1. In the Component field, enter LT1077S8, and select OK
  2. Left-click on the schematic to place the component
  3. Double-click on the component in your schematic, and select Edit footprint

Figure 4: The Edit Footprint, which displays the footprint and symbol-to-footprint mapping

  1. Using the datasheet for the LT1077 as a reference, verify that the LT1077S8 is mapped to the correct footprint.  In this case, the datasheet indicates that the component uses an SO 8-lead (S8 Package), which is consistent with the footprint that it is mapped to in Multisim
  2. Verify that the symbol-to-footprint mapping is consistent with the pin-out found in the datasheet

LT1077S8.JPG

Figure 5: Footprint information derived from the datasheet

We have now verified the footprint mapping and symbol-to-footprint pin-out for this component in Multisim, which will ensure that our net connections will transfer to Ultiboard properly.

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3. Step 2: How to Verify Land Pattern Dimensions

After verifying the component’s footprint and symbol-to-footprint mapping, the next step is to verify the land pattern dimensions in Ultiboard to ensure that the land pattern is sized correctly.  Land patterns in Ultiboard have been created assuming a Nominal Material Condition as specified by the IPC.  These land patterns assume designs of median density, and produce nominal land protrusions.  If a design is higher-density (for example used in a portable or hand-held application), then the Least Material Condition should be used to produce minimum land protrusions.  Similarly, if the design is lower-density, or industrial-level, then the Most Material Condition should be used to produce maximum land protrusions.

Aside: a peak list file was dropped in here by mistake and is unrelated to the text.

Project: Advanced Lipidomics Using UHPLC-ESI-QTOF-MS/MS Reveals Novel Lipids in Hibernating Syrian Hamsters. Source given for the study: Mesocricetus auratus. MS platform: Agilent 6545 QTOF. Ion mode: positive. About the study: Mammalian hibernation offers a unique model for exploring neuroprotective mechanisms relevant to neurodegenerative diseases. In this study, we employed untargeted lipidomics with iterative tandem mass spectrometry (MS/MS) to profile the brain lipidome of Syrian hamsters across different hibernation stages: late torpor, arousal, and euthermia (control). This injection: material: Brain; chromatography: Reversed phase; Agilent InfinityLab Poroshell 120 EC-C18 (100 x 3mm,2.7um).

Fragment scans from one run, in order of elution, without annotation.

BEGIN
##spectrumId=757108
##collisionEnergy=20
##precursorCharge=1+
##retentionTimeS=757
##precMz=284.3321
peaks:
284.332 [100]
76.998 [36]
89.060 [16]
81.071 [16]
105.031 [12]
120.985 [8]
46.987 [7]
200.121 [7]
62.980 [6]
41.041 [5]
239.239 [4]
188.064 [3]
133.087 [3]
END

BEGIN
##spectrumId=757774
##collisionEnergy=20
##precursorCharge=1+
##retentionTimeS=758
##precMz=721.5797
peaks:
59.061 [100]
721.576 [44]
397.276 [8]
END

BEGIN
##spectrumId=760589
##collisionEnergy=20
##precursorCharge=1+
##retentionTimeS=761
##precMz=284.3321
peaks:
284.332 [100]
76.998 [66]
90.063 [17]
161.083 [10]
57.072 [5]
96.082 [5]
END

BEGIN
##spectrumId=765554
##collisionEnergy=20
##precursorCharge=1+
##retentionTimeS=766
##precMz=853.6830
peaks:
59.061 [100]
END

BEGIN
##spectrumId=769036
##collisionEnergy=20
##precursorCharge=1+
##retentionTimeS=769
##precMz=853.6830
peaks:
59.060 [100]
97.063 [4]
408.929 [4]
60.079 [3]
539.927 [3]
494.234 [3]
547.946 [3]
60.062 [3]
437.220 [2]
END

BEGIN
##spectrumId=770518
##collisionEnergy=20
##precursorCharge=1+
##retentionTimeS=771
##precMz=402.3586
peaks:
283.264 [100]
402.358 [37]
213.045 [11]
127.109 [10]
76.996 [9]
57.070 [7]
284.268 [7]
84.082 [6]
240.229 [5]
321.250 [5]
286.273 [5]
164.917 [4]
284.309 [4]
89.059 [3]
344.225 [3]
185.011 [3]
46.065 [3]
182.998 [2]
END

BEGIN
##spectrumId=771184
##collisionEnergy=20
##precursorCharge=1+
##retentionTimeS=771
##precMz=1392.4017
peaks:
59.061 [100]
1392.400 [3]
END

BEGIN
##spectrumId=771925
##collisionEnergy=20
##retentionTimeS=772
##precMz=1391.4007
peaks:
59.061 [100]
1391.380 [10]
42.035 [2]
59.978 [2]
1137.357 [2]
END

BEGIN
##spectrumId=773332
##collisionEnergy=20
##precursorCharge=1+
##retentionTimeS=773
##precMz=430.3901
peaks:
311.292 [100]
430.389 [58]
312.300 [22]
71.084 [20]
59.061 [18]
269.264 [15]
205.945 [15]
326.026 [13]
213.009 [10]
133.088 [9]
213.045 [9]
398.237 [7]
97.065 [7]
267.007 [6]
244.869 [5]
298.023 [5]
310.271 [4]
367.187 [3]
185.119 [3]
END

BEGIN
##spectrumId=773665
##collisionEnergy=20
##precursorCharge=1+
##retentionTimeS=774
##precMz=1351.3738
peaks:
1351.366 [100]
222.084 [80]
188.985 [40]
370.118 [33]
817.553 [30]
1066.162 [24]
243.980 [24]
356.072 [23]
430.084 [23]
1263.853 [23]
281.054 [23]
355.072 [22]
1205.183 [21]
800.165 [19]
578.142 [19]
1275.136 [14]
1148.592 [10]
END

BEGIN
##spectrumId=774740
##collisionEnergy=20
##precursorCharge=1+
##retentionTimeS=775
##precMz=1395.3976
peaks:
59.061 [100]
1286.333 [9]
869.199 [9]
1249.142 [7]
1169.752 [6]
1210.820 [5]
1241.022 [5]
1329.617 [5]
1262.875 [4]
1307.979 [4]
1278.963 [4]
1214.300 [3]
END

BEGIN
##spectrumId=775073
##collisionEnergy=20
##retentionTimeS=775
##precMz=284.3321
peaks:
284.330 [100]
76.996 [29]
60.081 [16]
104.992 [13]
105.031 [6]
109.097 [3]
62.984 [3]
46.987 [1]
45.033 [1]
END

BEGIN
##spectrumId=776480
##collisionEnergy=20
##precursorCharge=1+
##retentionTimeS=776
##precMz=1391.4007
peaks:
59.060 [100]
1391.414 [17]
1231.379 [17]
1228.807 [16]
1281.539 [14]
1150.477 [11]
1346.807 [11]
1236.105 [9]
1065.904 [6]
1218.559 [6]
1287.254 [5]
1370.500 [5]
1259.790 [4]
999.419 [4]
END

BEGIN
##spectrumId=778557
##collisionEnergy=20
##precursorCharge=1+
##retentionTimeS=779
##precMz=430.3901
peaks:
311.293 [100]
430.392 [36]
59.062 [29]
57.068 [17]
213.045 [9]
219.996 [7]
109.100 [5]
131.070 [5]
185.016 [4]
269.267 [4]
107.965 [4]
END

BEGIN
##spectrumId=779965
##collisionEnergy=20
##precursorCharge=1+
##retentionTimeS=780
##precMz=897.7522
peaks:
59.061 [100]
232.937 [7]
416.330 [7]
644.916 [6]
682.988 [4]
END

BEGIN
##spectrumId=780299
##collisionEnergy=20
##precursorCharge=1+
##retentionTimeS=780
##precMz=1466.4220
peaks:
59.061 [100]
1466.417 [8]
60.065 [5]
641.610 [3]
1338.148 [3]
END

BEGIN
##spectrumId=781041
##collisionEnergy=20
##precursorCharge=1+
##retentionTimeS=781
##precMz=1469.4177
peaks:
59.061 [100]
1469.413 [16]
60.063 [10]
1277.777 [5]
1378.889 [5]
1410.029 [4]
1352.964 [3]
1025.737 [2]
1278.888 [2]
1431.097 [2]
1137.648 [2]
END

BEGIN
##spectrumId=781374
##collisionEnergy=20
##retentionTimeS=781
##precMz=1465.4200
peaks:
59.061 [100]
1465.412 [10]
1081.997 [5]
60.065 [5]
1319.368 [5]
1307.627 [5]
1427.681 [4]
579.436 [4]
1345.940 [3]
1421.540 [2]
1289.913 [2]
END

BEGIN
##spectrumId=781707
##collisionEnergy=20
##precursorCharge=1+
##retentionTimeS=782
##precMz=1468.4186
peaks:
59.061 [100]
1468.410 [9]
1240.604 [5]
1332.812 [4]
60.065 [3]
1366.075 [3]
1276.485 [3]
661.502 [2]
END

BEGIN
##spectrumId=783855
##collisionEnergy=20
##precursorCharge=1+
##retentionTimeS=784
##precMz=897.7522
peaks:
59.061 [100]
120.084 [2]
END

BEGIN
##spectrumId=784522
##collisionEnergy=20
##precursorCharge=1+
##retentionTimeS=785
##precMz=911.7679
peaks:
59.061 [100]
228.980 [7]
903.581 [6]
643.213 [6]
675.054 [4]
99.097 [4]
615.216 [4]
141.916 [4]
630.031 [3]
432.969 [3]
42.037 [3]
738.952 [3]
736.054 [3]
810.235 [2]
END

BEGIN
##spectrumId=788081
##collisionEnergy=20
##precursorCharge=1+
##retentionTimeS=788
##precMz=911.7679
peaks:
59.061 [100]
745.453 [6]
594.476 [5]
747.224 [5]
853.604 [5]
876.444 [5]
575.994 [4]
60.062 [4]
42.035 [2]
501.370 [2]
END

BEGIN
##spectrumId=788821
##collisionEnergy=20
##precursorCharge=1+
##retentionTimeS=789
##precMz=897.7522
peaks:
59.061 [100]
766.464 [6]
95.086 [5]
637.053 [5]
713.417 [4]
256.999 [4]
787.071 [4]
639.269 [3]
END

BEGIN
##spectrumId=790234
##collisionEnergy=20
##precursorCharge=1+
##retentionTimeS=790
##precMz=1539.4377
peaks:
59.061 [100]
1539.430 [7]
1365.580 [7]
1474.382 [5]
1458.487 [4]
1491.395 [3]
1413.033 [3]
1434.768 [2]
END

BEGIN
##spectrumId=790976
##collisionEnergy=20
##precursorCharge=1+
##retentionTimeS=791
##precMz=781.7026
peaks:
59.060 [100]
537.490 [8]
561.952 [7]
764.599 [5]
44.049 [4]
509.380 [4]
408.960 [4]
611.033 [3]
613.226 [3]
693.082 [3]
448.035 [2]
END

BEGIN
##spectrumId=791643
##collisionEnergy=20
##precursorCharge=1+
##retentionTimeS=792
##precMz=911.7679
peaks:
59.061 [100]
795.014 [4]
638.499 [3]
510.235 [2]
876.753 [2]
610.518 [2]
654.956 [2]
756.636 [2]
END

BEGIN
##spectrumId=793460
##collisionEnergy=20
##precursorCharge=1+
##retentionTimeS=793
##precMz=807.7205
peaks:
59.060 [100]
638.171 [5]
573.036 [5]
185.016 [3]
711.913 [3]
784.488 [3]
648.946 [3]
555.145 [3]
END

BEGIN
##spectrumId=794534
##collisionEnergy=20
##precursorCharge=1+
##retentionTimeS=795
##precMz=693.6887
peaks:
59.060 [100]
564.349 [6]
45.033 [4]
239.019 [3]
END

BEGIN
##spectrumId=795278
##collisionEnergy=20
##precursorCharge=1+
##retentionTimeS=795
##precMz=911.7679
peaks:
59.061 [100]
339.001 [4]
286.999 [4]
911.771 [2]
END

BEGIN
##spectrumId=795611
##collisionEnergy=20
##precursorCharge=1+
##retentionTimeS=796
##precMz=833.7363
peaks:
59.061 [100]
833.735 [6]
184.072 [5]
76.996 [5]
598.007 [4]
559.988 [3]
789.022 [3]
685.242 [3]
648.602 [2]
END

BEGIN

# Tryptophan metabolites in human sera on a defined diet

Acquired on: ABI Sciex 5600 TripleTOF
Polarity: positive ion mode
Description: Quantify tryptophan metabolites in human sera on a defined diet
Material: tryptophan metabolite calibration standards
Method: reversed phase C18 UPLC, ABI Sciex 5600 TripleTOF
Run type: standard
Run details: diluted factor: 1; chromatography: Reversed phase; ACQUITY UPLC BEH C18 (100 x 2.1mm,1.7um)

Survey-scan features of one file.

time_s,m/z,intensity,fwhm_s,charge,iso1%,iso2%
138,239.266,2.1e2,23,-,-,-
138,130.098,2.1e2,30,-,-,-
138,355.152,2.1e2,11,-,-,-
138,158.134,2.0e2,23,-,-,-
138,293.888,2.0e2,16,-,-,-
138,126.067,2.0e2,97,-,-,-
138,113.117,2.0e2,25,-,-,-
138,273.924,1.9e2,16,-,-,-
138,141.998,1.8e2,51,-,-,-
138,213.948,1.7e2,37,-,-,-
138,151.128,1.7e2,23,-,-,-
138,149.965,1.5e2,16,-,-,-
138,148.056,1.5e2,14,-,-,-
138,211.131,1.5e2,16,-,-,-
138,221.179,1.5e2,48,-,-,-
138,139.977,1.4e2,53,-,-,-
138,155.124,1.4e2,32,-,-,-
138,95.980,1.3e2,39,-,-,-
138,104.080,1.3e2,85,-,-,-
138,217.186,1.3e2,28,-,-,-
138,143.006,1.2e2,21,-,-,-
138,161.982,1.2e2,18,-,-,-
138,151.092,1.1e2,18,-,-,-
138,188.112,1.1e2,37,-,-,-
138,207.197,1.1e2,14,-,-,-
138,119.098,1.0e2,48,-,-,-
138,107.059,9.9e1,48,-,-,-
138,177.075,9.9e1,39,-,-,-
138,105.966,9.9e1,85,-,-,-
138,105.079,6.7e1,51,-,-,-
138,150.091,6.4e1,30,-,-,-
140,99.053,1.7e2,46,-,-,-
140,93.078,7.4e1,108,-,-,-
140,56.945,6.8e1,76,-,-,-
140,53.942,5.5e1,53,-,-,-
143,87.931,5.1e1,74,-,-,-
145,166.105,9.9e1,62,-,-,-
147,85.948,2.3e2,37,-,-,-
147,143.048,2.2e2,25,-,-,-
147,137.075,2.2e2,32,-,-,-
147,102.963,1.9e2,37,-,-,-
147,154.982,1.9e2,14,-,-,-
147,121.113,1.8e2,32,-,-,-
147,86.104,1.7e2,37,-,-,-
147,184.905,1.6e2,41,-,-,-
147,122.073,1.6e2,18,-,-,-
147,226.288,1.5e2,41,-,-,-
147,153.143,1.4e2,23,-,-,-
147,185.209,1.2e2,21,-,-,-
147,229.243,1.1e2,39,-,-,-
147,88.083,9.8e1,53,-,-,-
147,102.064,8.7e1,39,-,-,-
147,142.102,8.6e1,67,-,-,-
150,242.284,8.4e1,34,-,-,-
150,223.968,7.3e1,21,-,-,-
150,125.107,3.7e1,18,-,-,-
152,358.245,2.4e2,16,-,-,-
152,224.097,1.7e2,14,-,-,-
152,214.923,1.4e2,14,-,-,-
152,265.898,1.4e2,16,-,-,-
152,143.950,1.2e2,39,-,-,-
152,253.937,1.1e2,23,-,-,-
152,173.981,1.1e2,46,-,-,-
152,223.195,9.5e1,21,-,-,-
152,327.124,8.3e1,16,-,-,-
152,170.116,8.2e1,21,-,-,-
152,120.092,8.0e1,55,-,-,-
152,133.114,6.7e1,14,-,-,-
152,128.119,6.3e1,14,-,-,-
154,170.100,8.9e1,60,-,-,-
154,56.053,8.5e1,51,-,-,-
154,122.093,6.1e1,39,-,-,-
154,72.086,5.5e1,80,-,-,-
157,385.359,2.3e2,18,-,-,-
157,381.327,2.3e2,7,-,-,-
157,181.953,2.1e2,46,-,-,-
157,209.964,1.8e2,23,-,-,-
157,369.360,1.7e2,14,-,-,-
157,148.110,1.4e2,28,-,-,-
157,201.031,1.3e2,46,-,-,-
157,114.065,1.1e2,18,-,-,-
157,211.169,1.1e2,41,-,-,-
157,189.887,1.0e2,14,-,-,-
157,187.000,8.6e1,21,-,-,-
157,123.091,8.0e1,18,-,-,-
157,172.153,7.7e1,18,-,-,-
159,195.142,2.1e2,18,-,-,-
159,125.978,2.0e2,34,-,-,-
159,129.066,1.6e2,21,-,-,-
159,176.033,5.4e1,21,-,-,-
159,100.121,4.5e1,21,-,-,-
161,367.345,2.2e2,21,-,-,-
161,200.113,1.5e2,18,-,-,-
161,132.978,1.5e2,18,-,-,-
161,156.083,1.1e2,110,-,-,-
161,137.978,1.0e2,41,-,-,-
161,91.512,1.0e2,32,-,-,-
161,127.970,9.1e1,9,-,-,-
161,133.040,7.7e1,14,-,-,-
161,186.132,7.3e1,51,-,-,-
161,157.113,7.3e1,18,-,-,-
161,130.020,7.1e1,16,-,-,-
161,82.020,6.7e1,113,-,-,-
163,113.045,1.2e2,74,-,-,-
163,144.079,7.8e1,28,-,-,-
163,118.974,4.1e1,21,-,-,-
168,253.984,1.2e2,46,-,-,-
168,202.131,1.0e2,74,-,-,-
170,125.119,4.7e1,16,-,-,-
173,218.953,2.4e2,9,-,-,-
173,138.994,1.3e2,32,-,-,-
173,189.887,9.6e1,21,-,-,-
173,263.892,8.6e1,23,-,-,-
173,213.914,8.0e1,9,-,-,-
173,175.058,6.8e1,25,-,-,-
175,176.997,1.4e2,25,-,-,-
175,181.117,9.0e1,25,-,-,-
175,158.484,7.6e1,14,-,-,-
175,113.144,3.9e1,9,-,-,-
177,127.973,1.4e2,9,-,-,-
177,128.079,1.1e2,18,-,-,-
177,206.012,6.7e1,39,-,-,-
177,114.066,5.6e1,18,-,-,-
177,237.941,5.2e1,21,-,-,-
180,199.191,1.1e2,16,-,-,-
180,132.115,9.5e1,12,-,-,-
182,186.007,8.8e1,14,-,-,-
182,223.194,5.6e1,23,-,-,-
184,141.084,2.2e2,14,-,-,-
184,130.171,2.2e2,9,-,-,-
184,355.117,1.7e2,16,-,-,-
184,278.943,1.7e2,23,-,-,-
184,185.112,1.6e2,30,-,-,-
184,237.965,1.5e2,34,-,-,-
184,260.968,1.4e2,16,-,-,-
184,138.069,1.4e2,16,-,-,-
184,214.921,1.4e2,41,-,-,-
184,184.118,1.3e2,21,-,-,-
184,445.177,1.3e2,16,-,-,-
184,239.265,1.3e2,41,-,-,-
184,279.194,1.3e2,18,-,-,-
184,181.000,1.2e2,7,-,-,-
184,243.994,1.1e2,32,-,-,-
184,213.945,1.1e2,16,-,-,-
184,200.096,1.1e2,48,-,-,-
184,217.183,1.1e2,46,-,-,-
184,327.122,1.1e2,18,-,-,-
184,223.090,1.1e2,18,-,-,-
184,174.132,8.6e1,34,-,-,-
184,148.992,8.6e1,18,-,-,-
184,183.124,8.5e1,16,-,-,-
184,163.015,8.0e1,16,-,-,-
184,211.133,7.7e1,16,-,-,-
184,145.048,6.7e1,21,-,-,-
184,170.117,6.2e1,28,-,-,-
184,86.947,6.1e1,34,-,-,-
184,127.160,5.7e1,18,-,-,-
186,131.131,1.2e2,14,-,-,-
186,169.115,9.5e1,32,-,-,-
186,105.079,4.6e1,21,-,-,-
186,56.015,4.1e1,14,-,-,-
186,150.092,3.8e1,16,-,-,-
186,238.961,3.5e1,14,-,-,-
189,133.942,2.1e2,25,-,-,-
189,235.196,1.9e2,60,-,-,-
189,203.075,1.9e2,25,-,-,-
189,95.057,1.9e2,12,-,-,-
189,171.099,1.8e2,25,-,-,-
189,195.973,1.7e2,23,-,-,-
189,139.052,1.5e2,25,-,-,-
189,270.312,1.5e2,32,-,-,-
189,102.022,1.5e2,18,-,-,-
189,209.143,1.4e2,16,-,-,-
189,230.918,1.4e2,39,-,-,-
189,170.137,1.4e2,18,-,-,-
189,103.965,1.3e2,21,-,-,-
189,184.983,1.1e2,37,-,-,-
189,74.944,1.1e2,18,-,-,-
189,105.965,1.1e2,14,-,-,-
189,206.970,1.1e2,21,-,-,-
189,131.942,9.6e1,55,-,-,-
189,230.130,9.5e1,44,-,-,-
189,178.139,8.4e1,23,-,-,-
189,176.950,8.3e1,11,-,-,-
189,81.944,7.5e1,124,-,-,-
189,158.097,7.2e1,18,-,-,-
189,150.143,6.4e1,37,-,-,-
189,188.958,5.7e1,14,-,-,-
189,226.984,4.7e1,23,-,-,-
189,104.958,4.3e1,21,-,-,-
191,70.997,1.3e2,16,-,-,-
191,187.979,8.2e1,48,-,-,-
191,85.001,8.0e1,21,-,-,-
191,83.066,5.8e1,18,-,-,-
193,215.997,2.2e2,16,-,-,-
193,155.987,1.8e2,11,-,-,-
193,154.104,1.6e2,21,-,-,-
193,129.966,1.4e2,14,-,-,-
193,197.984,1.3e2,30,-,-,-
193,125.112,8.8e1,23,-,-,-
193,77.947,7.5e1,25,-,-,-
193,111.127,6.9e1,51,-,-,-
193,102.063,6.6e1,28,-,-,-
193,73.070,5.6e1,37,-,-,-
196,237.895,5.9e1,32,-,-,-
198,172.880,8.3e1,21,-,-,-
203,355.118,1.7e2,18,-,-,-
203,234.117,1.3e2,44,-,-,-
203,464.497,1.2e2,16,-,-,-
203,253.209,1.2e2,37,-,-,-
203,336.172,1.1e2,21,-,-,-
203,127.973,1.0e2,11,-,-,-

1. In Multisim, double-click on the component in your schematic
  2. Click on Edit Footprint
  3. Click on Select From Database from the Edit Footprint dialog, as shown in Figure 6 
  4. In the Select a Footprint dialog, find the SO-8(S8)

Figure 6: Click on Select from database to access the Select a Footprint dialog

  1. Scroll over to the Ultiboard footprint  column; this is the name of the land pattern in Ultiboard

Select a Footprint.JPG

Figure 7: The Select a Footprint dialog

  1. Open Ultiboard
  2. In Ultiboard, place the  SOIC127P600X175-, by selecting Place  > From Database
  3. In the Surface Technology > IC > SO family, search for the SOIC127P600X175-8N
  4. Click on Show Dimensions; the land pattern will be annotated with pad, pitch and pin span dimensions

Land Pattern Dimensions.JPG

Figure 8: Land pattern with dimension annotations

  1. To verify other information, such as assembly dimensions, click OK.  This will place the land pattern in your design, to allow for more detailed inspection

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4. Conclusion

Verification is an essential part of the design process to assure that pin mappings and land pattern dimensions are accurate based on manufacturer’s specifications. Following the above mentioned steps can save hours of re-work and prototype iterations by catching errors early on in the design process.